The popular online hangout MySpace has won a $234 million judgment over junk messages sent to its members in what is believed to be the largest anti-spam award ever, The Associated Press has learned.
A federal judge ruled against two of the Internet's most prominent spam defendants, Sanford Wallace and Walter Rines, after the two failed to show up at a court hearing.
Wallace has earned the nicknames "Spamford" and "spam king" for his past role as head of a company that sent as many as 30 million junk e-mails a day in the 1990s.
"MySpace has zero tolerance for those who attempt to act illegally on our site," said MySpace's chief security officer, Hemanshu Nigam. "We remain committed to punishing those who violate the law and try to harm our members."
Rines and Wallace worked in concert to create their own MySpace accounts or take over existing ones by stealing passwords, Nigam said.
They then e-mailed other MySpace members, he said, "asking them to check out a cool video or another cool site. When you go there, they were making money trying to sell you something or making money based on hits or trying to sell ring tones."
MySpace said the pair sent 735,925 messages to MySpace members. Under the 2003 federal anti-spam law known as CAN-SPAM, each violation entitles MySpace to $100 in damages, tripled when conducted "willfully and knowingly."
It is a big victory for MySpace, although service providers often have a tough time collecting such awards. But even if the News Corp.-owned site never collects, it hopes the judgment will deter other spammers.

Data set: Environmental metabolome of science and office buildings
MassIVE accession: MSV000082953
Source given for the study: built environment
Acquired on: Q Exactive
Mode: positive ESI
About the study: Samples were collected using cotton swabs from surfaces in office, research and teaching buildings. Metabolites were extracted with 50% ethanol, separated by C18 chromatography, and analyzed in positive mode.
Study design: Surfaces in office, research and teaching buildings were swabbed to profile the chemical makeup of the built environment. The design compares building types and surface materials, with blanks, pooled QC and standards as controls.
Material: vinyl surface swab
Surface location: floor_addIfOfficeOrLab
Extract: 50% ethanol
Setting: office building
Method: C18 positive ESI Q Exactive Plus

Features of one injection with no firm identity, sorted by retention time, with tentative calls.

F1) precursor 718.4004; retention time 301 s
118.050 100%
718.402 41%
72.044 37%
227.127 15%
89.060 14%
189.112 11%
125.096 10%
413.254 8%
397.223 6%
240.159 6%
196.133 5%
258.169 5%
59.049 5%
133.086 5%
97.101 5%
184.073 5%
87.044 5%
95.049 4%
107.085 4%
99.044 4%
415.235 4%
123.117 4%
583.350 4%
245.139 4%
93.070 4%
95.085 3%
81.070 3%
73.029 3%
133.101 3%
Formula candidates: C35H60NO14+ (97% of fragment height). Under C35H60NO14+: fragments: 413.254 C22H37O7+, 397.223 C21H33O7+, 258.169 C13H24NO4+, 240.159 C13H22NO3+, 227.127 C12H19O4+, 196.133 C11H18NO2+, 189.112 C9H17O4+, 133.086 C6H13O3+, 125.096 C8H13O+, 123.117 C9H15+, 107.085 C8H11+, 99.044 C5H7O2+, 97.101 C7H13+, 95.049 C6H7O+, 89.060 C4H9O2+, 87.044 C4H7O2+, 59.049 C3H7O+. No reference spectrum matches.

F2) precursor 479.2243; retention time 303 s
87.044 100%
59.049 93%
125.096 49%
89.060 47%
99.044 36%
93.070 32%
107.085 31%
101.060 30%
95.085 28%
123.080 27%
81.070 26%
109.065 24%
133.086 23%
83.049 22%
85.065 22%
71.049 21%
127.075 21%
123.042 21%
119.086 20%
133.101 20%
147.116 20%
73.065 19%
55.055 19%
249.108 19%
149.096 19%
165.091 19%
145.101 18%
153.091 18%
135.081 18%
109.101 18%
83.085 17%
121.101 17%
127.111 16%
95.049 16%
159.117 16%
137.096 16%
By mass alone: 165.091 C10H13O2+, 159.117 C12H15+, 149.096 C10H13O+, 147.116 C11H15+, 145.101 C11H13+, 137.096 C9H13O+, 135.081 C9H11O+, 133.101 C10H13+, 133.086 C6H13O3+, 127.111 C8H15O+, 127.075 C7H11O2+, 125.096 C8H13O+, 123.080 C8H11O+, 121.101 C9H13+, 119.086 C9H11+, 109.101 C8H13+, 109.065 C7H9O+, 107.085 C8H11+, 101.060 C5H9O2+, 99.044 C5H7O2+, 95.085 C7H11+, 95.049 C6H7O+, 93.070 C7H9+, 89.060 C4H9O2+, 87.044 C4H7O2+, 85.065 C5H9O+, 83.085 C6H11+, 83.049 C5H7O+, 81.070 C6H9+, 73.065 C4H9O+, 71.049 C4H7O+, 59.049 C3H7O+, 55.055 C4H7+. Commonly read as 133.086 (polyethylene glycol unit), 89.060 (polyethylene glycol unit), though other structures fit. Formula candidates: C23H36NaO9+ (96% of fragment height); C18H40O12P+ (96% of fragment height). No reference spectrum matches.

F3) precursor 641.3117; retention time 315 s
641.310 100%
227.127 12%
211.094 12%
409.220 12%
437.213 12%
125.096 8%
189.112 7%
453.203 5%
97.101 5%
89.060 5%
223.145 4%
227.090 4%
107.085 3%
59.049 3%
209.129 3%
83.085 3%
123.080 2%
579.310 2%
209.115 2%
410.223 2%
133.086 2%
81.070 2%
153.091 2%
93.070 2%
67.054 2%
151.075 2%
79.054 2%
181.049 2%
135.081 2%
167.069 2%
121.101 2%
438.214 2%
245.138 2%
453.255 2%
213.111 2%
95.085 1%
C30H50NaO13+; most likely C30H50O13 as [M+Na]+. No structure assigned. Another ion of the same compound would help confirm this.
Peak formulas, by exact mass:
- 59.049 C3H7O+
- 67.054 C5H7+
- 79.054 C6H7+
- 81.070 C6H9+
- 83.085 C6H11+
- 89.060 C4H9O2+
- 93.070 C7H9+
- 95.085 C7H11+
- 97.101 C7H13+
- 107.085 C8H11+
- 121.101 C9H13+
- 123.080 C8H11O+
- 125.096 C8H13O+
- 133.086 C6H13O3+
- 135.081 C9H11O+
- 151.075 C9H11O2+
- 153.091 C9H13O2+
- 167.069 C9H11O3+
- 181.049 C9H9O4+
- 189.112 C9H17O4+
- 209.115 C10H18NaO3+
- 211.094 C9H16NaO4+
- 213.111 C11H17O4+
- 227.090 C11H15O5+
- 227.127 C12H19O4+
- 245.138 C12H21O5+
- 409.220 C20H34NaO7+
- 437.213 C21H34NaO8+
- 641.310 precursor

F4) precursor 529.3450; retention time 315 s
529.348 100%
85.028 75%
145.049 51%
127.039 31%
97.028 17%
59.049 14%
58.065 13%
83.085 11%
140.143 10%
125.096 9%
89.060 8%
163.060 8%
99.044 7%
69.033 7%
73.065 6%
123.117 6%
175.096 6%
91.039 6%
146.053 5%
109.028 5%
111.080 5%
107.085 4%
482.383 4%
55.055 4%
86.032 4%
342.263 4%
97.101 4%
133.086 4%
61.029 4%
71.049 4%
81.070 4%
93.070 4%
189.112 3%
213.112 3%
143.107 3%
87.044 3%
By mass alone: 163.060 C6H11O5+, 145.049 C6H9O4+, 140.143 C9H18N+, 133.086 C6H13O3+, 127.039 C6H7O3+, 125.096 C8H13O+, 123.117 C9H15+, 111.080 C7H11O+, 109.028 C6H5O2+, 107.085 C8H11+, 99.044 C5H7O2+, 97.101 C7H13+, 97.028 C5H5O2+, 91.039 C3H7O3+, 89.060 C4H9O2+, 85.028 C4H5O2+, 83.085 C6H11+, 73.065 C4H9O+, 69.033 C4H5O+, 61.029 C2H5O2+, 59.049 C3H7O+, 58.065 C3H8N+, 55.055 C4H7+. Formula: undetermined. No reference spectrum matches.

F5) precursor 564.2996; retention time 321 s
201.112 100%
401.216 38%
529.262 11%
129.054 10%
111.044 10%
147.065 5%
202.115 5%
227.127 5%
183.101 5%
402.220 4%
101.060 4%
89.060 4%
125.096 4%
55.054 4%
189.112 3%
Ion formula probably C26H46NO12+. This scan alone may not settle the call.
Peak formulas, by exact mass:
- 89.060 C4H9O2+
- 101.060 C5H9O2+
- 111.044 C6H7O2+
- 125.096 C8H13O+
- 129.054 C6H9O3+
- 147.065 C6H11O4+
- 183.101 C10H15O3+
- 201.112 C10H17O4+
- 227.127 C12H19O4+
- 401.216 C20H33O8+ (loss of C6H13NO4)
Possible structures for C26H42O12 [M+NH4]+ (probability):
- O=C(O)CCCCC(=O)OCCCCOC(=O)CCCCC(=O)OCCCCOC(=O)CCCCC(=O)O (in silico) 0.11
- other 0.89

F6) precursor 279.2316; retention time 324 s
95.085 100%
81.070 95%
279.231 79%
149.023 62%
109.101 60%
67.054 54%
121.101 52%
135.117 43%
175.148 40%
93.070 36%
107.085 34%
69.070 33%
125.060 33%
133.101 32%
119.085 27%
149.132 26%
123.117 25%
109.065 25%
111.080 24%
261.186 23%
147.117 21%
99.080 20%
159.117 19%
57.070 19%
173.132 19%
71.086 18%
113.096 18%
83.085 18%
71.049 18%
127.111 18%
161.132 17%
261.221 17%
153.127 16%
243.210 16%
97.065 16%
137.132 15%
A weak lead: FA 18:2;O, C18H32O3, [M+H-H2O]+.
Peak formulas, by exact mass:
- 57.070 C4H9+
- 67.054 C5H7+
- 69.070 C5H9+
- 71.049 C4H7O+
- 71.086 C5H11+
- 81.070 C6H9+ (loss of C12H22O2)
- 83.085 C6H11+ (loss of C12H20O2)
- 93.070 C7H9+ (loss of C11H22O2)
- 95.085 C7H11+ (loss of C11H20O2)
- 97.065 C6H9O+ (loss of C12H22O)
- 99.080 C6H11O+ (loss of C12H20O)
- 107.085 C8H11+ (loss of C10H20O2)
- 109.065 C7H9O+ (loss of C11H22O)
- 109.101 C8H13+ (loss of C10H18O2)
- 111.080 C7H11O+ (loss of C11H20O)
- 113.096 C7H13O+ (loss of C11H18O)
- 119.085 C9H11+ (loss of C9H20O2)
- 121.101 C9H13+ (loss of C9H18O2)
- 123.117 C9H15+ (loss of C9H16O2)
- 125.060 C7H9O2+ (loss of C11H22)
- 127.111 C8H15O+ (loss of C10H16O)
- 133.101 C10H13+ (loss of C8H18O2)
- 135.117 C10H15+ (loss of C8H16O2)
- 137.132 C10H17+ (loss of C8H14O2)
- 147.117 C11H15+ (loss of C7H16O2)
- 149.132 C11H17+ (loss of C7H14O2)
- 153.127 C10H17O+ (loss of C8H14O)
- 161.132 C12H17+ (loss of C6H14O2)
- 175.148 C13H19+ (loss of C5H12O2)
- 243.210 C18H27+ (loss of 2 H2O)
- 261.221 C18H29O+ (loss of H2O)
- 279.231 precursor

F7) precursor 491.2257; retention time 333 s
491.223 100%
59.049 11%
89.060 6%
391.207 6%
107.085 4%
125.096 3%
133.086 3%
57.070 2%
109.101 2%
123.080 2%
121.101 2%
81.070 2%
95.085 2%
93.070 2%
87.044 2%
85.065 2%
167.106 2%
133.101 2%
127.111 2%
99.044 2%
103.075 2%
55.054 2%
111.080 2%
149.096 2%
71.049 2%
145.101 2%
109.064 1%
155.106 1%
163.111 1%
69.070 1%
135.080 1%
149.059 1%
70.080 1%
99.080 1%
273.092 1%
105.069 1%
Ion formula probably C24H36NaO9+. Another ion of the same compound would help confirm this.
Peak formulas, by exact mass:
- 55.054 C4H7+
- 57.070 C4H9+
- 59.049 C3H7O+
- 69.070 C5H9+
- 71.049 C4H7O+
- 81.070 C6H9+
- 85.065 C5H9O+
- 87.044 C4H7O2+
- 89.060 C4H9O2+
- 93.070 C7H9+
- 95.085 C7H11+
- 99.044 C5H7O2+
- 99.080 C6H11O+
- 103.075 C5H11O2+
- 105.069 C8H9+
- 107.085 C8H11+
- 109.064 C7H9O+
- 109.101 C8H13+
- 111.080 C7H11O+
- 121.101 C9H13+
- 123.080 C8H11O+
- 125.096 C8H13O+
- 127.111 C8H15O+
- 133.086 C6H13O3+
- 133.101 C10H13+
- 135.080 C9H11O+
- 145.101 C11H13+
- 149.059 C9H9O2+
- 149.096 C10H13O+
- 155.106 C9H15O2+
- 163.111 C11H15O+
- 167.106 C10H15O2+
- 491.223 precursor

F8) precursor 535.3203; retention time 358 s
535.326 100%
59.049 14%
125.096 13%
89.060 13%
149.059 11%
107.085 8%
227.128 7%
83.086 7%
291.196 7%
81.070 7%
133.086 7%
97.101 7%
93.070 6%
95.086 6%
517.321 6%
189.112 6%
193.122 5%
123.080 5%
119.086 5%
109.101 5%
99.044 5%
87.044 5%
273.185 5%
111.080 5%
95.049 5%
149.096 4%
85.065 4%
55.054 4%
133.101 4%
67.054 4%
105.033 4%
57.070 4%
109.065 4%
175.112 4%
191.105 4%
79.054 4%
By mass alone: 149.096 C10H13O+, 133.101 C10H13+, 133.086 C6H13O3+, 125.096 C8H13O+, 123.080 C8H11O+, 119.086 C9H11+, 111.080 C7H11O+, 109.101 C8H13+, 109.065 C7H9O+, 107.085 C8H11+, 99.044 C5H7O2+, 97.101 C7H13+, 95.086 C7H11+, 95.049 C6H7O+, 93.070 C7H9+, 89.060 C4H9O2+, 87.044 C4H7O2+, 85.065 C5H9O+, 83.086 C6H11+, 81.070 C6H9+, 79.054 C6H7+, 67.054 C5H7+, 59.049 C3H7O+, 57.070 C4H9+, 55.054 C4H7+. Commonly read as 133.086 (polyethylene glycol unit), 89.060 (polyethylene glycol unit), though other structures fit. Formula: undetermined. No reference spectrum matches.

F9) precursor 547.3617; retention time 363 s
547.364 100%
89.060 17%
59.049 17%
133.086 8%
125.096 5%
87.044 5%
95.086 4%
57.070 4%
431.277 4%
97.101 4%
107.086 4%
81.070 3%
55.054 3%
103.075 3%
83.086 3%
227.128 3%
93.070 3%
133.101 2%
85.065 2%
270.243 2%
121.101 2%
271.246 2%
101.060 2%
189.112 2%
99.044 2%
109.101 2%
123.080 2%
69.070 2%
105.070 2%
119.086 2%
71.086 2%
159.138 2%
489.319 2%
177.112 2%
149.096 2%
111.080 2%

"Anybody who's been thinking about engaging in spam are going to say, 'Wow, I better not go there,'" Nigam said. "Spammers don't want to be prosecuted. They are there to make money. It's our job to send a message to stop them."
The Los Angeles-based company described the amount of the award as a "landmark."
John Levine, a board member for the anti-spam advocacy group Coalition Against Unsolicited Commercial Email, said that past spam judgments he knows of have been in the tens of millions of dollars.
He said he would be surprised, though, if MySpace ever collected.
"The giant judgments are all defaults, which means they don't necessarily even know how to find the spammer," Levine said.
There was no telephone listing for Wallace in the Las Vegas area, where he is last known to live. Service was disconnected for two listed numbers for Rines in Stratham, New Hampshire, his last known address; a third number was unlisted.
U.S. District Judge Audrey B. Collins in Los Angeles awarded $157.4 million jointly against Rines and Wallace and an additional $63.4 million against Rines under CAN-SPAM — plus $1.5 million more against the pair under California's anti-phishing law.
MySpace has another anti-spam case pending against a high-profile defendant, Scott Richter, who it claims gained access to MySpace profiles using stolen passwords and then sent spam bulletins from those accounts.
MySpace said the junk messages from Wallace and Rines came after Richter's.
MySpace said it has since implemented features warning members when they're about to follow links that take them to sites outside MySpace.